Nearly a year ago, I wrote a post titled No, We’re Not Toning it Down. The message I was trying to convey in that post was one about empowering innovative teachers to take a stand against those requesting that they “tone it down”. The premise was that these teachers were being asked to “tone it down” because they made others look bad, or perhaps it was a sense of fear that this would become the new normal in their school and they would be required to follow suit. An uncomfortable notion for many.
I still feel strongly about the points I raised in this post, but after reading a section from Learner-Centered Innovation by Katie Martin, I want to shift some of the onus for adapting a growth mindset from these reluctant teachers, to school administrators and leaders. In her book, Katie mentions that she has identified three types of change in schools.
- Pockets of Innovation
- Device-Centered Innovation
- Learner-Centered Innovation
Each one of these observations caused me to deeply reflect on the changes that I have witnessed. Like Katie, I have seen firsthand each one of the changes that she identifies in the schools I’ve taught, the ones I visit in my current role, and in conversations with stakeholders that I work with on a daily basis. I could easily write a post about each observation, but I don’t want to do that here.
It’s the notion of pockets of innovation that really struck a chord because, as I mentioned above, I have blogged about this before and Katie’s observations have provided me with greater depth and breadth as to changes that are necessary to overcome pockets of innovation. I agree with Katie in that those changes rest more deeply with the administrators and leaders.
Isolated pockets of innovation exist in schools when individual teachers have a desire to change while the staff as a whole lacks a clear understanding of the goals or why change in necessary. There is no shared vision of the desired teaching and learning. In these schools, teachers often work in isolation and teach in their comfort zones without collaborating regularly with their peers. They are neither supported nor pushed to change pedagogical practices. – Katie Martin, Learner-Centered Innovation
Let’s compare this section from Katie’s book to ideas I presented in my post from June of last year.
I suggest that the teachers being asked to “tone it down” have the support of administrators; they DO! Most administrators know that these are exemplary teachers. They know that these teachers not only recognize the need to provide opportunities for students to hone a different set of skills than when their parents went to school, but that they have eagerly accepted this challenge, and are delivering programing to meet these needs.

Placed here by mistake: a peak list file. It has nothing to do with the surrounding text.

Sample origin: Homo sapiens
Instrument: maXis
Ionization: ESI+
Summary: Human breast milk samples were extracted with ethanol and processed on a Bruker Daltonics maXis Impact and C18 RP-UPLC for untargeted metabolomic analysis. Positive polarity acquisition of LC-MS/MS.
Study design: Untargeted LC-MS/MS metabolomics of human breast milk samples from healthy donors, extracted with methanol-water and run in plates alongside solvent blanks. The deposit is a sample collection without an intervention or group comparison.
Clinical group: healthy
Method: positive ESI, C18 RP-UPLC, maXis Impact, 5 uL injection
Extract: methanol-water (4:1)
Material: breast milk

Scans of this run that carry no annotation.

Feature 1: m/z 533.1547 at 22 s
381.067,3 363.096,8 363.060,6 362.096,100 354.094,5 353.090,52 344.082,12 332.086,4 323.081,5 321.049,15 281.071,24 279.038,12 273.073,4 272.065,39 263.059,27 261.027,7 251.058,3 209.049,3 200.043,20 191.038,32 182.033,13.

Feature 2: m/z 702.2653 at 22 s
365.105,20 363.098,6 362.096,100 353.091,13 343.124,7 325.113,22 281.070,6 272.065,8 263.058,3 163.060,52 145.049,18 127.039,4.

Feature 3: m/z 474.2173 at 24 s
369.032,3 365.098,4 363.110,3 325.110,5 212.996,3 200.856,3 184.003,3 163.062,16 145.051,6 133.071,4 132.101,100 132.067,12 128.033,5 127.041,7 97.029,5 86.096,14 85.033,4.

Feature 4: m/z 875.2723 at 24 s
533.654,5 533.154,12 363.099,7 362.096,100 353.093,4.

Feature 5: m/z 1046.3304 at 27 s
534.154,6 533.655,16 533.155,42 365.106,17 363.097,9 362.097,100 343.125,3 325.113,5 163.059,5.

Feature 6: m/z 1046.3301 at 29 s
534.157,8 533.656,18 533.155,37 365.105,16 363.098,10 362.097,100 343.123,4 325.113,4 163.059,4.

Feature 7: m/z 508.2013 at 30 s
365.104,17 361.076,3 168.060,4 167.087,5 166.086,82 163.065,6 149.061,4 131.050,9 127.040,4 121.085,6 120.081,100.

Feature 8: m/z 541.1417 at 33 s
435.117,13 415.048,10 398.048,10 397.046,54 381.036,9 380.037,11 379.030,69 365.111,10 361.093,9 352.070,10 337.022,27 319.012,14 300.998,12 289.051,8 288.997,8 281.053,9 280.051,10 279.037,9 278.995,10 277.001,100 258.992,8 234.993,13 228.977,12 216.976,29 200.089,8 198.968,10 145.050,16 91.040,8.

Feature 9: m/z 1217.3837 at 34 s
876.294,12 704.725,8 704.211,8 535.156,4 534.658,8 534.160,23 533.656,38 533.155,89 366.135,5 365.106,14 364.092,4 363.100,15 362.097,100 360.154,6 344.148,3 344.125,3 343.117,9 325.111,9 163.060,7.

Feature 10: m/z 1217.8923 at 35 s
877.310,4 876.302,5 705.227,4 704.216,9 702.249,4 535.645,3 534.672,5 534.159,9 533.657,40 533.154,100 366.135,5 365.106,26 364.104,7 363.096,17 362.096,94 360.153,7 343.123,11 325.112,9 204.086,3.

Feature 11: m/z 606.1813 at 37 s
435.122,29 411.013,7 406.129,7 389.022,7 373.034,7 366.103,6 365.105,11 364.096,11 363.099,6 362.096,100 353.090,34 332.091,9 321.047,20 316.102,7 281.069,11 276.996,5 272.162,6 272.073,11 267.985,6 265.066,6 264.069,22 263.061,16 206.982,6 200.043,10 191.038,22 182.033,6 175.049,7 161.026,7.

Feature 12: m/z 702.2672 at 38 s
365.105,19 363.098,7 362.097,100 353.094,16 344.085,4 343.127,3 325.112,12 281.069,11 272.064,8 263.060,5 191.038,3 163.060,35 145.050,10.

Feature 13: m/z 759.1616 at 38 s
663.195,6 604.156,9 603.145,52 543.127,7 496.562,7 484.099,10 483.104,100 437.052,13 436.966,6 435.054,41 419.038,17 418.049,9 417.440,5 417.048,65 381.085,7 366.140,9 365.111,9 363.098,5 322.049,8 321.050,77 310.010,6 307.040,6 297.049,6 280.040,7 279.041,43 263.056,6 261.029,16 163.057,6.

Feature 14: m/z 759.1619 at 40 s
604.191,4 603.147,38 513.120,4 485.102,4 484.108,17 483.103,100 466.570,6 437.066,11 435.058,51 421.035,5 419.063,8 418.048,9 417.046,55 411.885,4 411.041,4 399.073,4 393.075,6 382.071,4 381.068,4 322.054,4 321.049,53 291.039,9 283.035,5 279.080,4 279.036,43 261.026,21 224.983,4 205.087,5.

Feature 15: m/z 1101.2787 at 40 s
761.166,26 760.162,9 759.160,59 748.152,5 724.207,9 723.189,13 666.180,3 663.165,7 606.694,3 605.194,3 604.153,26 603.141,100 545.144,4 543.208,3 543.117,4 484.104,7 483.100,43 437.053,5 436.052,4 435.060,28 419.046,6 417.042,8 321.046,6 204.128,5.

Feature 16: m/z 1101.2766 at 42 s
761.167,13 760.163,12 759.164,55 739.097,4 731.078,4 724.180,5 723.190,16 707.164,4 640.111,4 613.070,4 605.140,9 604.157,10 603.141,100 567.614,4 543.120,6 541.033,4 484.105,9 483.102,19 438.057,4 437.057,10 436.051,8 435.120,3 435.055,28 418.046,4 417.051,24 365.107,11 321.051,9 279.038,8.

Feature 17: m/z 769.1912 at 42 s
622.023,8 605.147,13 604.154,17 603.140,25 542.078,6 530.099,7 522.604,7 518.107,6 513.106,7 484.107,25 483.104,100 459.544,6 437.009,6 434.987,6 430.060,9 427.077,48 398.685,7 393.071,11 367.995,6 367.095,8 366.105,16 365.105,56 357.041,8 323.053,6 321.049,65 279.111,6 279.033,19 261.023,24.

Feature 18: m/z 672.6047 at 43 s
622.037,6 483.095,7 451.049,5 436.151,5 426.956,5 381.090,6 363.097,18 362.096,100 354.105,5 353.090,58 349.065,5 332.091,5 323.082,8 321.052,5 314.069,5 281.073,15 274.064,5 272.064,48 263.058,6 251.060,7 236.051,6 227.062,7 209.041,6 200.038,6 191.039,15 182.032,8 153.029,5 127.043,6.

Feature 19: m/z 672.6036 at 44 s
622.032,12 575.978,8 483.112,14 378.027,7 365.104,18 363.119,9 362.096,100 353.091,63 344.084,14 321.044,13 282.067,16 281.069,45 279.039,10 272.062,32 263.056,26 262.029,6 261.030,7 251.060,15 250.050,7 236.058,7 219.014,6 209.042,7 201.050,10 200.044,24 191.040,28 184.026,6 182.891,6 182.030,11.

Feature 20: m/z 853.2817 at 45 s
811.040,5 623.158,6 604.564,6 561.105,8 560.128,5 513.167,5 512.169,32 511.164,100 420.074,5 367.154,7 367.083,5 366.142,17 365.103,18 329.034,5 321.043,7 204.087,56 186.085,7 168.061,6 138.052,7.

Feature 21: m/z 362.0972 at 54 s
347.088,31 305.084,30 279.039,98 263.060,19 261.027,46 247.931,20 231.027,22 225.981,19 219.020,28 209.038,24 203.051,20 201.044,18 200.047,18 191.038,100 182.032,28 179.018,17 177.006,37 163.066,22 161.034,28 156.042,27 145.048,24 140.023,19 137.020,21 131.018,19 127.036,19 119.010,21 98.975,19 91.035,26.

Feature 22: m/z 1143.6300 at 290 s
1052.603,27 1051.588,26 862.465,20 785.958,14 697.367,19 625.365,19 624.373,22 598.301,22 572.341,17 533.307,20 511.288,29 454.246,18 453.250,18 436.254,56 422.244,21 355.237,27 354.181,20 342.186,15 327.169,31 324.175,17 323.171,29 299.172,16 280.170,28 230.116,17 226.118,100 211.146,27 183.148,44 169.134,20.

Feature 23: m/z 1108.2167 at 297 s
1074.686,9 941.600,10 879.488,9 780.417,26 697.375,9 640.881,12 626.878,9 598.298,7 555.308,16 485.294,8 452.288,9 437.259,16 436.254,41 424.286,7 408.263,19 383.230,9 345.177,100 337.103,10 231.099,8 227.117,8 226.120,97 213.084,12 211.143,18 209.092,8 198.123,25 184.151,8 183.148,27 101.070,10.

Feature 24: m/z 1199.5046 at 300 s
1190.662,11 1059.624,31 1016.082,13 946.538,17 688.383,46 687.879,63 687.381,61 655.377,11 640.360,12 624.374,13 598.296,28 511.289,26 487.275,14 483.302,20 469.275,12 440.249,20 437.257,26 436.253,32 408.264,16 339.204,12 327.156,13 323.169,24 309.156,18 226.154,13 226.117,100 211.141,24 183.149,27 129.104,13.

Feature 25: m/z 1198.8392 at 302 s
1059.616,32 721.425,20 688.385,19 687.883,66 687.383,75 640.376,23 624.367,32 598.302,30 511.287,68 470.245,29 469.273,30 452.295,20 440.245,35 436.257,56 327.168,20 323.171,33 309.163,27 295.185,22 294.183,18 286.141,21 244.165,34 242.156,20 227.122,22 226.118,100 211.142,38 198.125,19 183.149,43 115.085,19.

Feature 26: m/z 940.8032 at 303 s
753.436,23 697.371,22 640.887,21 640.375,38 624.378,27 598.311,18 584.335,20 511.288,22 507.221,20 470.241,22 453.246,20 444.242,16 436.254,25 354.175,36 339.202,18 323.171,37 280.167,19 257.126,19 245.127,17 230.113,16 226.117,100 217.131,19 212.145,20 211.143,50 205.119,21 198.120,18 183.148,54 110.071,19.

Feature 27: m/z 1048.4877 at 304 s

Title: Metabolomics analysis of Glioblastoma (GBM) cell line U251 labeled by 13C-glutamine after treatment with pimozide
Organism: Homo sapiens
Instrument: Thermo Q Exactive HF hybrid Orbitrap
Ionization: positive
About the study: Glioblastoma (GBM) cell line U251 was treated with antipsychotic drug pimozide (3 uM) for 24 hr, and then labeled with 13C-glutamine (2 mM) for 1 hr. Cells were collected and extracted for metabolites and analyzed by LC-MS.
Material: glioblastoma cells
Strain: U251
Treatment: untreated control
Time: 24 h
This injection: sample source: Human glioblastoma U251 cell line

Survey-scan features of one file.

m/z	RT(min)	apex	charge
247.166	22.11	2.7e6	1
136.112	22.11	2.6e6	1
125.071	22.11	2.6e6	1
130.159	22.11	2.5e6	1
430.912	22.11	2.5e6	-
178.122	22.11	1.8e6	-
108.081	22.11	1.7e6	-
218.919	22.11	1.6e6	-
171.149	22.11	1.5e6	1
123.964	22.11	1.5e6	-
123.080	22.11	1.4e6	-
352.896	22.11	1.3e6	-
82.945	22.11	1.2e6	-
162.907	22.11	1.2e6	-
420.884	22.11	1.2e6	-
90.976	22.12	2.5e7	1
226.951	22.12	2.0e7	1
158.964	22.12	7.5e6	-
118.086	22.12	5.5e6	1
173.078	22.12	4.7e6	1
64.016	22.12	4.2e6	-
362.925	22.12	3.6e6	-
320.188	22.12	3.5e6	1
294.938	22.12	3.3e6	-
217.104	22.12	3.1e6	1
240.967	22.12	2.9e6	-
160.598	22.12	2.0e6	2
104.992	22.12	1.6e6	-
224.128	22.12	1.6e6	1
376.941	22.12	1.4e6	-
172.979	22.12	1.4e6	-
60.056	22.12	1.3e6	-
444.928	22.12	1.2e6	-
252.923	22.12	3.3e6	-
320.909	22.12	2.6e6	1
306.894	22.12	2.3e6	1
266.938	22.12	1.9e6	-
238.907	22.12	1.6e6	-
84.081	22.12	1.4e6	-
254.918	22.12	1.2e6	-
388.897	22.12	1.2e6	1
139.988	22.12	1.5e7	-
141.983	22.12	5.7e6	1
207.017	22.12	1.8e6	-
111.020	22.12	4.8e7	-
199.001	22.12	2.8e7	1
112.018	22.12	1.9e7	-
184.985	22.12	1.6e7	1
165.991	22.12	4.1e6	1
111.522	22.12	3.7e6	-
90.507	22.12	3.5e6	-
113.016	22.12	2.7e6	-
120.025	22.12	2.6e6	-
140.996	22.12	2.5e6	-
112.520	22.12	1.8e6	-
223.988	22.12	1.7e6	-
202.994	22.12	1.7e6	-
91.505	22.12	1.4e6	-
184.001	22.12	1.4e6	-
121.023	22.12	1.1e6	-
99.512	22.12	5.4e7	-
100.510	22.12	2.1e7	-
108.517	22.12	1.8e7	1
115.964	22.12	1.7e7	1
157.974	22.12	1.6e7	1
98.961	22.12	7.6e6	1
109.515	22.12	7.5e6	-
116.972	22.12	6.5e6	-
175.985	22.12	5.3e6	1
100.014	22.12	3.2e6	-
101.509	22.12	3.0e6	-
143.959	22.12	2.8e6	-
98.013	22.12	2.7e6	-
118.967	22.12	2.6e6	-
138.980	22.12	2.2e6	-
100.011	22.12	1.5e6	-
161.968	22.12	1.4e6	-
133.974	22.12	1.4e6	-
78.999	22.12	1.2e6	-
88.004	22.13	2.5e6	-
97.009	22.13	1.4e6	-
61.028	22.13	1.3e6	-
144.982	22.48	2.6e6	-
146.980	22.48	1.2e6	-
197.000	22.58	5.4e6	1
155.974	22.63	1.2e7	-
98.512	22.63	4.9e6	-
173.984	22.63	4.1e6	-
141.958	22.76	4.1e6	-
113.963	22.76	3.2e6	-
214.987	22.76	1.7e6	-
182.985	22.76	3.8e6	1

However, there is often little vision regarding how to move these practices forward into the greater realm of a school-wide culture because there is a lack of a shared vision, and, as Katie identifies, no clear understanding as to why change is necessary in the first place. With a proper foundation in place, innovative teachers would be far less likely to hear the words “tone it down”, and it may remove most of the negativity and tension that may otherwise exist. In fact, they would most likely hear “show me how”, instead of “tone it down”. Think about how empowering the words “show my how” could be for these teachers compared the feeling of isolation generated by “tone it down”.
Moreover, I mentioned in my post that we need to seize the incredible opportunity we have to capitalize on the talents of our innovative teachers. School leaders need to do more than privately express their gratitude for what innovative teachers are doing for THEIR students, they need to create opportunities to harness the potential for these teachers to reach ALL those in the school community. Katie maintains that, “without time and opportunities to discuss new thinking with their peers, innovative teachers in these situations remain isolated, and their ideas fail to spread beyond their classrooms to impact the rest of the school community.” Administrators need to tap into the potential of the innovators in a school, and create opportunities for them to help shape the school culture. These are likely the individuals most willing to open their doors and share with their colleagues, but this likely won’t happen if there is no one leading the change. Both Katie and I agree that this needs to be done to create equal learning experiences for all students. Administrators and leaders are there to support all students within their school. Empower others! Get them out of their pockets of innovation.